It's a rare (and exceptionally volatile) occurrence indeed when two like forces occupy the same space. But that's what we've got going today.
On the one hand, it's Groundhog Day.
On the other hand, it's also Media Day at the Super Bowl.
This begs the question: If Groundhog Day is really like the film of the same name, does this mean Reggie Wayne will answer the exact same questions with exactly the same answers tomorrow as he does today?
The answer: Yes. But it has nothing to do with Bill Murray waking up to "I Got You, Babe" and stepping in that damn puddle every morning.
What it has to do with is the entire ethos at the Super Bowl, which dictates that the players are asked exactly the same questions over and over and over, every day of the week, until at last they blow up like Rex Grossman and call the media a bunch of idiots.
No, actually, that probably won't happen this week. But the same questions do get asked over and over and over again, because, let's face it, after two weeks of buildup, there's really nothing for the media to ask that hasn't been asked a hundred times already.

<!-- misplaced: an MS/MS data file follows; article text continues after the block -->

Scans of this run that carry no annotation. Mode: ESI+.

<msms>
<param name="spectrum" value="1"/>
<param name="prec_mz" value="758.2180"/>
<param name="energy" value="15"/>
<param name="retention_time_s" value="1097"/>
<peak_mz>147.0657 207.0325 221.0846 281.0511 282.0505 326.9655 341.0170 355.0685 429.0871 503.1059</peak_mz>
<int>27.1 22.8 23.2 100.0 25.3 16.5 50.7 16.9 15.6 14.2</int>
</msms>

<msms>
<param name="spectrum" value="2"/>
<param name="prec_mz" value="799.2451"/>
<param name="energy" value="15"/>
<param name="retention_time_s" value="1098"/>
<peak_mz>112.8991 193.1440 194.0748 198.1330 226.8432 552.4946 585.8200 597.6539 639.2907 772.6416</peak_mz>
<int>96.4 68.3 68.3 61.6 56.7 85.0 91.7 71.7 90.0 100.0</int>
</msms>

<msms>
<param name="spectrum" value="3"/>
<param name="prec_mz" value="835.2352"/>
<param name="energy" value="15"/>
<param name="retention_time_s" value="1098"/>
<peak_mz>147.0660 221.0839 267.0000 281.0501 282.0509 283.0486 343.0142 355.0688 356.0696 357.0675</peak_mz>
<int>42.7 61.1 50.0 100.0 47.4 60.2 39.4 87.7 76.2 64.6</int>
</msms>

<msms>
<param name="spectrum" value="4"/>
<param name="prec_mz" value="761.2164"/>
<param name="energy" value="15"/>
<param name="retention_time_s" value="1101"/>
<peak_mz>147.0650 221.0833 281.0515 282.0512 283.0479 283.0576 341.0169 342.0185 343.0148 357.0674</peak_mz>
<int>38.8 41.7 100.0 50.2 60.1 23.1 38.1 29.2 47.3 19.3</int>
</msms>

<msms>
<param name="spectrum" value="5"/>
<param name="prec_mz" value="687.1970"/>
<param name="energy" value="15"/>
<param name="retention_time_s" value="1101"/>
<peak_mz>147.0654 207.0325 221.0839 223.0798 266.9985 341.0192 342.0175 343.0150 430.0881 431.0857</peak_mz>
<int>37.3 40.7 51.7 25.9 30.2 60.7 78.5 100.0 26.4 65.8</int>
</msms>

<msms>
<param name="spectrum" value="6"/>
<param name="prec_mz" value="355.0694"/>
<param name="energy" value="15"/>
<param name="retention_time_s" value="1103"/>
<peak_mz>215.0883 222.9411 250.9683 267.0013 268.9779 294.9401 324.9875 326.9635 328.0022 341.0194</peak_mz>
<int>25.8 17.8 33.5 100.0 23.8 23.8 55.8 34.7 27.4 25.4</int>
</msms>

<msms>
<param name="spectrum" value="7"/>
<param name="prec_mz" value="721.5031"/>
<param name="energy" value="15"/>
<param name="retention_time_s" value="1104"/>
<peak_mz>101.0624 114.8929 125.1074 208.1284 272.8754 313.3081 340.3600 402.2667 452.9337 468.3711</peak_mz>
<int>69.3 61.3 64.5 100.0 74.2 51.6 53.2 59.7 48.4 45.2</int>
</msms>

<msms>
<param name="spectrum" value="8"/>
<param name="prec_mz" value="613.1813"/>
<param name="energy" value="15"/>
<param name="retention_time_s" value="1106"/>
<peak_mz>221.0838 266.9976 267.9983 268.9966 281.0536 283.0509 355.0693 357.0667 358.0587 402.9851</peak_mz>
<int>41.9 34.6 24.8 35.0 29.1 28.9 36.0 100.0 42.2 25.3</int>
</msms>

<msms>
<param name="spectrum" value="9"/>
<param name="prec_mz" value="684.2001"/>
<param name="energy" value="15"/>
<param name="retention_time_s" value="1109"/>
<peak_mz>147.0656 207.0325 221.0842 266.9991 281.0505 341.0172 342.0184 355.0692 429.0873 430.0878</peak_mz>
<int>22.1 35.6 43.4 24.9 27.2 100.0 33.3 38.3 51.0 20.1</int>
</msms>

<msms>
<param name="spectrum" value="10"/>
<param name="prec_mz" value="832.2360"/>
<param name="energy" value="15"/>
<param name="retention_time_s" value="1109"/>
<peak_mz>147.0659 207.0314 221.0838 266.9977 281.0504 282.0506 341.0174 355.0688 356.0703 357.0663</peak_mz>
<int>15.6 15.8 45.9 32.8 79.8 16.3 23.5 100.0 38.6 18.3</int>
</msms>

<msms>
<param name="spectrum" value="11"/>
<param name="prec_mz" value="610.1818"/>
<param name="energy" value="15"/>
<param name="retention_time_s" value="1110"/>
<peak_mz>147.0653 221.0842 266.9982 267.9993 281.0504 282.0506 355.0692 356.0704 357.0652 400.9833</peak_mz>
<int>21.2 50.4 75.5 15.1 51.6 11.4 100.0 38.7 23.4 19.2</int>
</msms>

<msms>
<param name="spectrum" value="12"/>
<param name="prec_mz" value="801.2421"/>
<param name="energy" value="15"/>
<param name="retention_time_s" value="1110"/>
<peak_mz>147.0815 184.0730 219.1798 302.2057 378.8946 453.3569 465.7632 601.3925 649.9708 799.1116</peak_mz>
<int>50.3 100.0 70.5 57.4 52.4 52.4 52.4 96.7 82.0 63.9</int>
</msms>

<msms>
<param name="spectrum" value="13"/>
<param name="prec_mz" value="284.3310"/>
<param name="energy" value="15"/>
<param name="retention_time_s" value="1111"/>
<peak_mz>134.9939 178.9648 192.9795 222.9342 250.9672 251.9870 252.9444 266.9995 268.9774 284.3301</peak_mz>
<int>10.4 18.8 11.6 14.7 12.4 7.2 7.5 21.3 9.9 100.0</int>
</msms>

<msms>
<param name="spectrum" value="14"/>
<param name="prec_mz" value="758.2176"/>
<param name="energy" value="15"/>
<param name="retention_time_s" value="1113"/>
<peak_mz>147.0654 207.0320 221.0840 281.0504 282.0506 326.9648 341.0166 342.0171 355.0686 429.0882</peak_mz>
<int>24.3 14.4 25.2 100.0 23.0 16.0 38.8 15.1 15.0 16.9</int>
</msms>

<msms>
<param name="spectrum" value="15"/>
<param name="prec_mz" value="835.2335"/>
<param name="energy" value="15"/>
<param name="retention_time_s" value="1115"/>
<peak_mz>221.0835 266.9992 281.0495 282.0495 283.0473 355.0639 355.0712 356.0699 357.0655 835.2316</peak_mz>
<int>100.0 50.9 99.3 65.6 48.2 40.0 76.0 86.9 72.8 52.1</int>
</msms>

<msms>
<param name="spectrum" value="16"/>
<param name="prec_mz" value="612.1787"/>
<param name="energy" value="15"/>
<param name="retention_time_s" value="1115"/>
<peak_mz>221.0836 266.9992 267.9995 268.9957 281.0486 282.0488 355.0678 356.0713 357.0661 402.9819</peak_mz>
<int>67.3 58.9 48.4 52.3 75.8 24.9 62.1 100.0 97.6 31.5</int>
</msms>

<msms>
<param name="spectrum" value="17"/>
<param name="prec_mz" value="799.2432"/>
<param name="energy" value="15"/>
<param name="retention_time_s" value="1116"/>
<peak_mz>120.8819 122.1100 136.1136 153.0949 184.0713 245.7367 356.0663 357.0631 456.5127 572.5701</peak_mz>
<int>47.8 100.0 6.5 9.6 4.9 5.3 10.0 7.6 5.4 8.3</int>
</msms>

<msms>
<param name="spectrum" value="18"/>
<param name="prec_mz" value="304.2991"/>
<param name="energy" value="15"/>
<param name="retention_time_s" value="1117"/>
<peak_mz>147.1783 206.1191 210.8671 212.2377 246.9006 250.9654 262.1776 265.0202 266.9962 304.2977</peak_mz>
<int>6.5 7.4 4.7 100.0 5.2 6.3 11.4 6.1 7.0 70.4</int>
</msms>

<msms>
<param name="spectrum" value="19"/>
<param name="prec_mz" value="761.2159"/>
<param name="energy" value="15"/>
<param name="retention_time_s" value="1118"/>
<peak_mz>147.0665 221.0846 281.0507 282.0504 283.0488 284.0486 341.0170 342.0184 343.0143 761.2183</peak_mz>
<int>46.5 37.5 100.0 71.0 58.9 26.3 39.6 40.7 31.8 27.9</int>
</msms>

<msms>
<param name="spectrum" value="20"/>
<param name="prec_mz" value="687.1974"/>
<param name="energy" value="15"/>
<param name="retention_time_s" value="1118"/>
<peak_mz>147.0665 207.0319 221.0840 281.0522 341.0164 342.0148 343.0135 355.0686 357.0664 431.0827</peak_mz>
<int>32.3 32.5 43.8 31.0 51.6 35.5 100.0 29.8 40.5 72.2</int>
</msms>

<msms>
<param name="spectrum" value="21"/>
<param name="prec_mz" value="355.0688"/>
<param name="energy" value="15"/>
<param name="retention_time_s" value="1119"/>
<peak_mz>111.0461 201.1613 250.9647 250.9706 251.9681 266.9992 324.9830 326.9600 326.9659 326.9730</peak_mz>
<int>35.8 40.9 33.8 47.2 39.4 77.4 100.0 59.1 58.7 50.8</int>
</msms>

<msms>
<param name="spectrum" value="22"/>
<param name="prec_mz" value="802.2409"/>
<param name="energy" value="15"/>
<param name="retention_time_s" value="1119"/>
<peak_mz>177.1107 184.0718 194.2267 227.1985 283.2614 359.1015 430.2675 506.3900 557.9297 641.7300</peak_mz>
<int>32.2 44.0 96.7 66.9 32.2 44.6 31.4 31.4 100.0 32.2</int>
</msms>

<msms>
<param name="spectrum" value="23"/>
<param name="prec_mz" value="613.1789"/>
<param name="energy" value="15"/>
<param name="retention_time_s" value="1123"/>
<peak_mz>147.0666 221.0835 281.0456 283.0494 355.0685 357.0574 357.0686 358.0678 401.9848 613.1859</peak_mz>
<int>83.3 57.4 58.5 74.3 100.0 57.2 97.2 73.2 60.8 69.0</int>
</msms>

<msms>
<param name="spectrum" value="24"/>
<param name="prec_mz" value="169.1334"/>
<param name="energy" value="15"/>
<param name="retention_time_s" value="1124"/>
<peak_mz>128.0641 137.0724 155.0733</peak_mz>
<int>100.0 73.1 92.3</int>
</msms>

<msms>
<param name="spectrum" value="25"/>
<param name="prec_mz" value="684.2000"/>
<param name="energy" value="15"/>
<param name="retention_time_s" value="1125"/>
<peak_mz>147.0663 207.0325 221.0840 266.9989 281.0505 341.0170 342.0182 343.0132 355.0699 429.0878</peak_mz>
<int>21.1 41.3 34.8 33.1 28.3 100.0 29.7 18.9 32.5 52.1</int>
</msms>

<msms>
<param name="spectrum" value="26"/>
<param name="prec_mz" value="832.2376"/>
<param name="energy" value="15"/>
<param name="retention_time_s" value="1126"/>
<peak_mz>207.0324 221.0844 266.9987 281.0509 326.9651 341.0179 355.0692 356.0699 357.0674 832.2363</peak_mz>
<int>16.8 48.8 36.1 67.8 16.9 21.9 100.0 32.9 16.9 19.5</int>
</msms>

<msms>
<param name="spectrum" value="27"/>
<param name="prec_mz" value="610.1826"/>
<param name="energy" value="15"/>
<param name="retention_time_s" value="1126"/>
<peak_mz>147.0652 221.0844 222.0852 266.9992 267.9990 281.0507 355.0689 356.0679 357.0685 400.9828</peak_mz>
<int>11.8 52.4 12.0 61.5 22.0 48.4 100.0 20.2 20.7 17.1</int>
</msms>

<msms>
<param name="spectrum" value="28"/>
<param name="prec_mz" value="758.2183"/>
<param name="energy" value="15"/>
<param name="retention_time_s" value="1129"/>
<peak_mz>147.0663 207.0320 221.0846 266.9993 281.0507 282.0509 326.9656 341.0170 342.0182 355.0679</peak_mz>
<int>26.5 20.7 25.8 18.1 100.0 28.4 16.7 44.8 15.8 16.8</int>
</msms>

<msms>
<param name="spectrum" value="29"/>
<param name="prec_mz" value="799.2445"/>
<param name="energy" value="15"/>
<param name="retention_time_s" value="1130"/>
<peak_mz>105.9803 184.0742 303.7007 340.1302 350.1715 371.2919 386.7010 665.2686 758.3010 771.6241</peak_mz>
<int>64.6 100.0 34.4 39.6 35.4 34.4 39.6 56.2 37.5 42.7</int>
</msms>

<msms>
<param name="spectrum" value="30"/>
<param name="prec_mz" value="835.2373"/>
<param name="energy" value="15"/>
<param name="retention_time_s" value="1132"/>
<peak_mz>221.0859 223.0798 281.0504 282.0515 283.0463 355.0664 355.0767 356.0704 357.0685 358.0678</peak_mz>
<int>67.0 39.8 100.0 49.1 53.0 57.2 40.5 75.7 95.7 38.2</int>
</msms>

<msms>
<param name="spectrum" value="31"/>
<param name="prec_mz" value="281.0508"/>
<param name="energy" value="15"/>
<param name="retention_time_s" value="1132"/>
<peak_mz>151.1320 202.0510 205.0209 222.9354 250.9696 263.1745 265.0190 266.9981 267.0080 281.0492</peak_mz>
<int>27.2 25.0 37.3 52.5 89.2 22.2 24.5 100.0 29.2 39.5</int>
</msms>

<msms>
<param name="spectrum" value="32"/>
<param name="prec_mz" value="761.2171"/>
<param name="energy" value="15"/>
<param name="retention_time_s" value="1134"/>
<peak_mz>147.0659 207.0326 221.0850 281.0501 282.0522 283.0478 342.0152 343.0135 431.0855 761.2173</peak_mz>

And as to Media Day ... here's the dirty little secret, from someone who's been through it before: No serious working journalist goes to Media Day expecting to get anything substantive from it. That's because it's not really designed to be a serious media event. After this time, it's devolved into a freak show within the larger freak show, with alleged "reporters" running around asking questions via sock puppet and Gilbert Gottfried and other C-list celebs crashing the party to ask inane questions as part of some self-aggrandizing schtick.
So, the real work for the real media actually begins tomorrow, when players and coaches are made available daily through Friday at their respective teams' practice facilities. And when they are, yes, they'll be asked the same questions over and over and over again.
But at least they'll be serious questions.